After using earlier generation devices I upgraded to the C5. Using Omni 8 program, it aggravates the pain even after persisting for longer periods. When I use the basic Schumann single frequency it feels alleviating snd soothing. However I’m looking to find which frequency was used in bone healing, hoping this would help regrow cartilage in the ankle joint. I’ve been offered cortisone injections in the joint but have resisted. I was hoping that I could regrow the necessary tissue to enable normal use of ankle in hiking and long walks without suffering afterwards. Any frequency suggestions would be wonderful. I use DMSO and BioSil liquid and take collagen orally as well as use photobiomodulation IR light. I plan to sleep with the C5 for however long it takes to regrow cartilage and prevent bone rubbing against bone in the ankle. I wish the information regarding frequencies would be more forthcoming. It’s like pulling teeth trying to get information on how to best use the C5. I hate experimenting. I just want suggestions hopefully based on lab results. I know these devices where used to accelerating bone healing. I don’t know why the frequencies used have to be such a secret :’( Thank uoi in advance for dropping some suggestions
I am sorry you find it so frustrating. But the real fact is that people respond differently to different pulse patterns. There does not seem to be any one best “frequency” for orthopedic (or other) applications. Example, for sleep I have watched people argue vehemently:
“No, it’s definitely theta!!”
“No way, I sleep best using Alpha!!!”
I have literally watched people, often clinicians who advise others, argue using exactly these terms.
The same thing holds true for orthopedic injuries: most people respond well to Omni8, but some find it mildly irritating, and may respond better to Alpha wave or one of the Schumann sequences.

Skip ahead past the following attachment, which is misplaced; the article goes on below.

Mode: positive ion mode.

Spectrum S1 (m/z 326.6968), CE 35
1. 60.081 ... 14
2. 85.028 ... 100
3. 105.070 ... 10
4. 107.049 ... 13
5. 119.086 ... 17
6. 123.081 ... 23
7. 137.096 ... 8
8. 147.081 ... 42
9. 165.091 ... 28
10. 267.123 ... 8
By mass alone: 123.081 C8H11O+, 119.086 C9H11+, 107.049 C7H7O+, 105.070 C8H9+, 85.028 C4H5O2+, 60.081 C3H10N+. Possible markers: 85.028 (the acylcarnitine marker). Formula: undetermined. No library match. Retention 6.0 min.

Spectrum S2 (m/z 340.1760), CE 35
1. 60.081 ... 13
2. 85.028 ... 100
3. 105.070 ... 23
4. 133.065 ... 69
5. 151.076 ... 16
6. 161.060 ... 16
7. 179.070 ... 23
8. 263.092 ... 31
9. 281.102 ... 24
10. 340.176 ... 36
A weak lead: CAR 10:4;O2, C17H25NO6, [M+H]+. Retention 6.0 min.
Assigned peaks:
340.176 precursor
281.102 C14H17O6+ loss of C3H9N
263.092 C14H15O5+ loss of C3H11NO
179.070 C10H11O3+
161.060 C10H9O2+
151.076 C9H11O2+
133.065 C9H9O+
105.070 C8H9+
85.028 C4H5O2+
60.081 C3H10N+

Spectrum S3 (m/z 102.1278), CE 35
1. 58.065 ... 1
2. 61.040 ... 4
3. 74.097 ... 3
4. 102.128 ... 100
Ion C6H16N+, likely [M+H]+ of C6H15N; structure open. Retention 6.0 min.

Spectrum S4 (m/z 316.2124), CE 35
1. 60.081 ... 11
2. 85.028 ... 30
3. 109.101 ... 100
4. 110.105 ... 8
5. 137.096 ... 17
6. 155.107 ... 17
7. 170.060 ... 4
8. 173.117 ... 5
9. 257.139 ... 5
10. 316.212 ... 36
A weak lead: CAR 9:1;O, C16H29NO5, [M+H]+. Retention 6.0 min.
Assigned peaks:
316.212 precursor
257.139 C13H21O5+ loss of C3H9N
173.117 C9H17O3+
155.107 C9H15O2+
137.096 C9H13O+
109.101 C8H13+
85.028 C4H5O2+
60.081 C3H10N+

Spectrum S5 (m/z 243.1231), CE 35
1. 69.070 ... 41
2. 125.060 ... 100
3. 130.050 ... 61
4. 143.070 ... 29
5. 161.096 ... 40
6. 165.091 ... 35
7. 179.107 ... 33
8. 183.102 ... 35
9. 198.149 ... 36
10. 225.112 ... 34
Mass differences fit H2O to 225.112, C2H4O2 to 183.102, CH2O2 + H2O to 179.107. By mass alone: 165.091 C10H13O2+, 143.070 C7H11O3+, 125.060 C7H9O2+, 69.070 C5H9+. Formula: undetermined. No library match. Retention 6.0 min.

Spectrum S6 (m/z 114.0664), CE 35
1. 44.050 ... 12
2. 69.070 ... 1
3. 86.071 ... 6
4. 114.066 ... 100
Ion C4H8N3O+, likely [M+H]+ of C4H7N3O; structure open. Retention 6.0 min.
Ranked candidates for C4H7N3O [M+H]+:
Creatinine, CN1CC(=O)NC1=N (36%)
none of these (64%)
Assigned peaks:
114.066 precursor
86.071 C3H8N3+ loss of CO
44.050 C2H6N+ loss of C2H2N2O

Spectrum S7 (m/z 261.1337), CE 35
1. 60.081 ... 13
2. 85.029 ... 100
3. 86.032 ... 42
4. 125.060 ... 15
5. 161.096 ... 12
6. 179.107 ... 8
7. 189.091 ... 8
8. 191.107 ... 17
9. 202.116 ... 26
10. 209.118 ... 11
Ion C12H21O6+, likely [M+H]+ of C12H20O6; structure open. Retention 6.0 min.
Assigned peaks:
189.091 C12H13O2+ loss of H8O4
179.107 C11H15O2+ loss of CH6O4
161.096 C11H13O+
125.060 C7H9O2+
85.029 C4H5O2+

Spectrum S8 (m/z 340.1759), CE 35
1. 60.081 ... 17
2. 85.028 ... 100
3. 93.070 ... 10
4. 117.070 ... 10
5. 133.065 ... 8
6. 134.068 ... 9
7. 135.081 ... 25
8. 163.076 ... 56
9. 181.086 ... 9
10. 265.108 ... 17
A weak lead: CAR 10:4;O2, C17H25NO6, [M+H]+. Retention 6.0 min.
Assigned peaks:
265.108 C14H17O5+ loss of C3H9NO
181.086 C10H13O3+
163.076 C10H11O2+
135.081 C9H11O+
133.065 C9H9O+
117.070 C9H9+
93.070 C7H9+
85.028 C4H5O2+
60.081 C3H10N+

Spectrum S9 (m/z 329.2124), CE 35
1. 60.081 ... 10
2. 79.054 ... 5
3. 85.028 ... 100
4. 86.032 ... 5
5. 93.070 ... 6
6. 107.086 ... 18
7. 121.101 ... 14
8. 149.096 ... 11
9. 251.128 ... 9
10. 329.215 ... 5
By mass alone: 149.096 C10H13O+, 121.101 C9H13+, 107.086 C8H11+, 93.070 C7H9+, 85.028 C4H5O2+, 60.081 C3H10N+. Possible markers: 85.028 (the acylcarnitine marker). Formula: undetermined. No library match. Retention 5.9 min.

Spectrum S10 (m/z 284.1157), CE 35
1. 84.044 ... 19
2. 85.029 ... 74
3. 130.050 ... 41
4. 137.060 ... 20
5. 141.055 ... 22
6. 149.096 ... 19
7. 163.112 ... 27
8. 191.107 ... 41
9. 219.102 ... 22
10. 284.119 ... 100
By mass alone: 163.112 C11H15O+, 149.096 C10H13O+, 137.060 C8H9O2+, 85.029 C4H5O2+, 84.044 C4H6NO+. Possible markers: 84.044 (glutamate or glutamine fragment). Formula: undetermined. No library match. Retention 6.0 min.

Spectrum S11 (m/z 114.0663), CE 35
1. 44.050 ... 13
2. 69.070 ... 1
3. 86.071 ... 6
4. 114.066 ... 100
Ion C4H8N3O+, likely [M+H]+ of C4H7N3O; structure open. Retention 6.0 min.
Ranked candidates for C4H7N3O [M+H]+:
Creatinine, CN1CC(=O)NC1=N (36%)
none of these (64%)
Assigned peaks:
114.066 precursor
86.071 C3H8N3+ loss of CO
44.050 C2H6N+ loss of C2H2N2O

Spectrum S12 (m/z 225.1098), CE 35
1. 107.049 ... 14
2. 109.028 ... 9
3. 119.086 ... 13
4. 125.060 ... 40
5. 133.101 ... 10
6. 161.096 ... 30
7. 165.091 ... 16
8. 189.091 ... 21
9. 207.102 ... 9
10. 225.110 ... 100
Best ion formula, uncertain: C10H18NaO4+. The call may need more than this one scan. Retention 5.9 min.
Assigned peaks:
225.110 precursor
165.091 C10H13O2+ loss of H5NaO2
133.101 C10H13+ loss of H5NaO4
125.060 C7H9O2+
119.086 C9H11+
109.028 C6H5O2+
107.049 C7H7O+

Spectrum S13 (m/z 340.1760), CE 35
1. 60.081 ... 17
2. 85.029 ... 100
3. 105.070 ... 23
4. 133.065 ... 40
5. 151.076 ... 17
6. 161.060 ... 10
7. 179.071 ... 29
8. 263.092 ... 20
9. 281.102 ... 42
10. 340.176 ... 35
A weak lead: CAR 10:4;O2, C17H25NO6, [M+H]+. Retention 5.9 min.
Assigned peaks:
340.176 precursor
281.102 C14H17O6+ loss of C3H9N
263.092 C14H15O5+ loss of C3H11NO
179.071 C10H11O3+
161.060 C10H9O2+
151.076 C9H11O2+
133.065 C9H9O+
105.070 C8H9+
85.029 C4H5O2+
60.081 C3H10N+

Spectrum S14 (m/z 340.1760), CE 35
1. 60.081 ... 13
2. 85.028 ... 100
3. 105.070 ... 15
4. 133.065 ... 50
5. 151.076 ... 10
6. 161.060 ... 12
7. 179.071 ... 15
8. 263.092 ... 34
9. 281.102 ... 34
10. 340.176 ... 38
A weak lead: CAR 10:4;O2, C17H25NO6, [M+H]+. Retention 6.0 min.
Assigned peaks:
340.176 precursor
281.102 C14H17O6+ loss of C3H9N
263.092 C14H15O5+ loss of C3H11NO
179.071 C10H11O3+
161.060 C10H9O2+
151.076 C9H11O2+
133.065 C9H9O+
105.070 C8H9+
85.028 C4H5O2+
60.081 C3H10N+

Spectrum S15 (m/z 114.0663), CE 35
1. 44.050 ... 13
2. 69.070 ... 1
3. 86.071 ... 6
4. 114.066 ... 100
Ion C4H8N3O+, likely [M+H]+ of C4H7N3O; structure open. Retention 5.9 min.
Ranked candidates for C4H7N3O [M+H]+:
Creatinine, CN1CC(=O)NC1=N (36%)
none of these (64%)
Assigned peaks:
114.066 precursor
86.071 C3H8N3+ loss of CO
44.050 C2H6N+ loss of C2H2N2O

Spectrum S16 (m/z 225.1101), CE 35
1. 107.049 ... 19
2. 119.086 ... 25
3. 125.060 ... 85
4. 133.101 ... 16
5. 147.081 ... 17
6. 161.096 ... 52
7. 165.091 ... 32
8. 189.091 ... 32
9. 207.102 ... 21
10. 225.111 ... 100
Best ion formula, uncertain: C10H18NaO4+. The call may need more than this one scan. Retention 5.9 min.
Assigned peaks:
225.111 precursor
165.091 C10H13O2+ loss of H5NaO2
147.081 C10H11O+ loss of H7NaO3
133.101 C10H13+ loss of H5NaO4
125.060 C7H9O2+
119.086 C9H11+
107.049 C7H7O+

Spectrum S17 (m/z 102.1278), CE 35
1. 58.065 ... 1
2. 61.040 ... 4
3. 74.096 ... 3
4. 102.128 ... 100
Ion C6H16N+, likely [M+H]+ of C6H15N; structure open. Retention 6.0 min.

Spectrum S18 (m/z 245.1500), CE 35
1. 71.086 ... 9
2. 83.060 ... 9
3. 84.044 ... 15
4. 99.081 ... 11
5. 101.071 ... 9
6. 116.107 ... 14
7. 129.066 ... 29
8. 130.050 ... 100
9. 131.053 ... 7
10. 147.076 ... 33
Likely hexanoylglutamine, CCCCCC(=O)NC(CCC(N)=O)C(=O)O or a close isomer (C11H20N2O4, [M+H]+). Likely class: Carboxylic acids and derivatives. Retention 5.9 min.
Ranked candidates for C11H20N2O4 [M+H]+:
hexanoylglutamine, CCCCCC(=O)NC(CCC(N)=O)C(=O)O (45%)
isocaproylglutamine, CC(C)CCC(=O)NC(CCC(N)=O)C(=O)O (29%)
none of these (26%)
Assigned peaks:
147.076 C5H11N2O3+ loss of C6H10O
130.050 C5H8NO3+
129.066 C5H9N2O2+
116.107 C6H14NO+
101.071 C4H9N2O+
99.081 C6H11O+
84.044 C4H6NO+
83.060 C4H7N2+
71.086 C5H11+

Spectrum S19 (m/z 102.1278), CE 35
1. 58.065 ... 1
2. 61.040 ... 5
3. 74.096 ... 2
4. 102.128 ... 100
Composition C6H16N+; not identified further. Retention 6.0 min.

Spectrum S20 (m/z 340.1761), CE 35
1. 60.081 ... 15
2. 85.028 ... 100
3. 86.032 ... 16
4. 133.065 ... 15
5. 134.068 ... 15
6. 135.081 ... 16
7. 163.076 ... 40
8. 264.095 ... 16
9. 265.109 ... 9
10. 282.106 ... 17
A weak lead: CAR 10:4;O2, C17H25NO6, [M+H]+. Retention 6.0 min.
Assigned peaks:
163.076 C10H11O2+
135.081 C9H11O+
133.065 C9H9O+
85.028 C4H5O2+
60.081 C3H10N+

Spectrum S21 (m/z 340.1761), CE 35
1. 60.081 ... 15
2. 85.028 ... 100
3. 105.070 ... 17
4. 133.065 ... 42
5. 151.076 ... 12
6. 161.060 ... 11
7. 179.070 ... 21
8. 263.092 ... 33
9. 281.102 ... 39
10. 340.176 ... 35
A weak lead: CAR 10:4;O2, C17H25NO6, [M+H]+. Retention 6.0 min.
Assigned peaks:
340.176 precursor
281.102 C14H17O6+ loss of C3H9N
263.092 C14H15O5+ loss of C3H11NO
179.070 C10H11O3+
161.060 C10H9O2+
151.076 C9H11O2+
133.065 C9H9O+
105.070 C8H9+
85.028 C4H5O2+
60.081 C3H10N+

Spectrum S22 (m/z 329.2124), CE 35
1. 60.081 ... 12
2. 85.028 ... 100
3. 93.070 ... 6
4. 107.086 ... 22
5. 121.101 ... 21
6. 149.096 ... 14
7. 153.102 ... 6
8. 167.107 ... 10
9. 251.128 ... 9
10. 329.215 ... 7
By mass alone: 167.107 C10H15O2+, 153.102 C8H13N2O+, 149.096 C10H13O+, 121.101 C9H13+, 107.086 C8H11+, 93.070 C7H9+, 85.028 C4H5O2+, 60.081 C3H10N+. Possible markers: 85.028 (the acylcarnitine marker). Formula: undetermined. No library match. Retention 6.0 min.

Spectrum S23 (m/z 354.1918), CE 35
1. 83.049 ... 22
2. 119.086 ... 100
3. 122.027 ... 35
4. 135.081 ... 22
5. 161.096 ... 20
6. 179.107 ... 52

There is absolutely nothing secret about the pulse patterns we use. The patterns we use are well documented, generally reflect the range of patterns used in the scientific literature and in our own research, and one clear observation keeps rising to the top:
There is no “secret” or “best” frequency. Within the range of the ones we offer, people can have very different responses.
Even the same person can respond differently to different patterns and intensities when used in different areas of the same body. And over time, many people require less intensity, or a change in the pulse pattern, to get the best results. This also varies from individual to individual.
You might be tempted to think that we just need to do more or better research, that somehow if we asked the right questions and studied enough people that we would be able to generate a table of “Frequency X cures or treats condition Y”. But the more you study it, the more you find that this is simply not true.
Pulse patterns fall into just a few general groups. Most people can easily determine what works best for them with a very modest amount of experimentation. If you find one or a few patterns that seem to be non-irritating, then you might try focusing on those.
Thank you Bob for the quick and thorough reply. As I was reading your explanations it occurred to me that I already know this based on past experiences and the knowledge that the body’s complexity rarely conforms to the mind’s preference for simplistic linear and reductionistic “one size fits all” answers. Perhaps this also has to do with the utter failure of the current “standards of care” medical paradigm. Thanks again. Steve
I think you are exactly correct. One thing most people never realize is that every medical intervention is an experiment. A thoughtful and skilled care giver will make an educated guess, try something, observe and measure (when possible) the results, adjust or change their approach, and try again. I also strongly agree that the failure to do so results in poor-quality and often ineffective medical care. This is why, intuitively, most people want (and need) direct personal attention, not just a standard check list.
In biological systems, I rarely see anything that is “one size fits all”.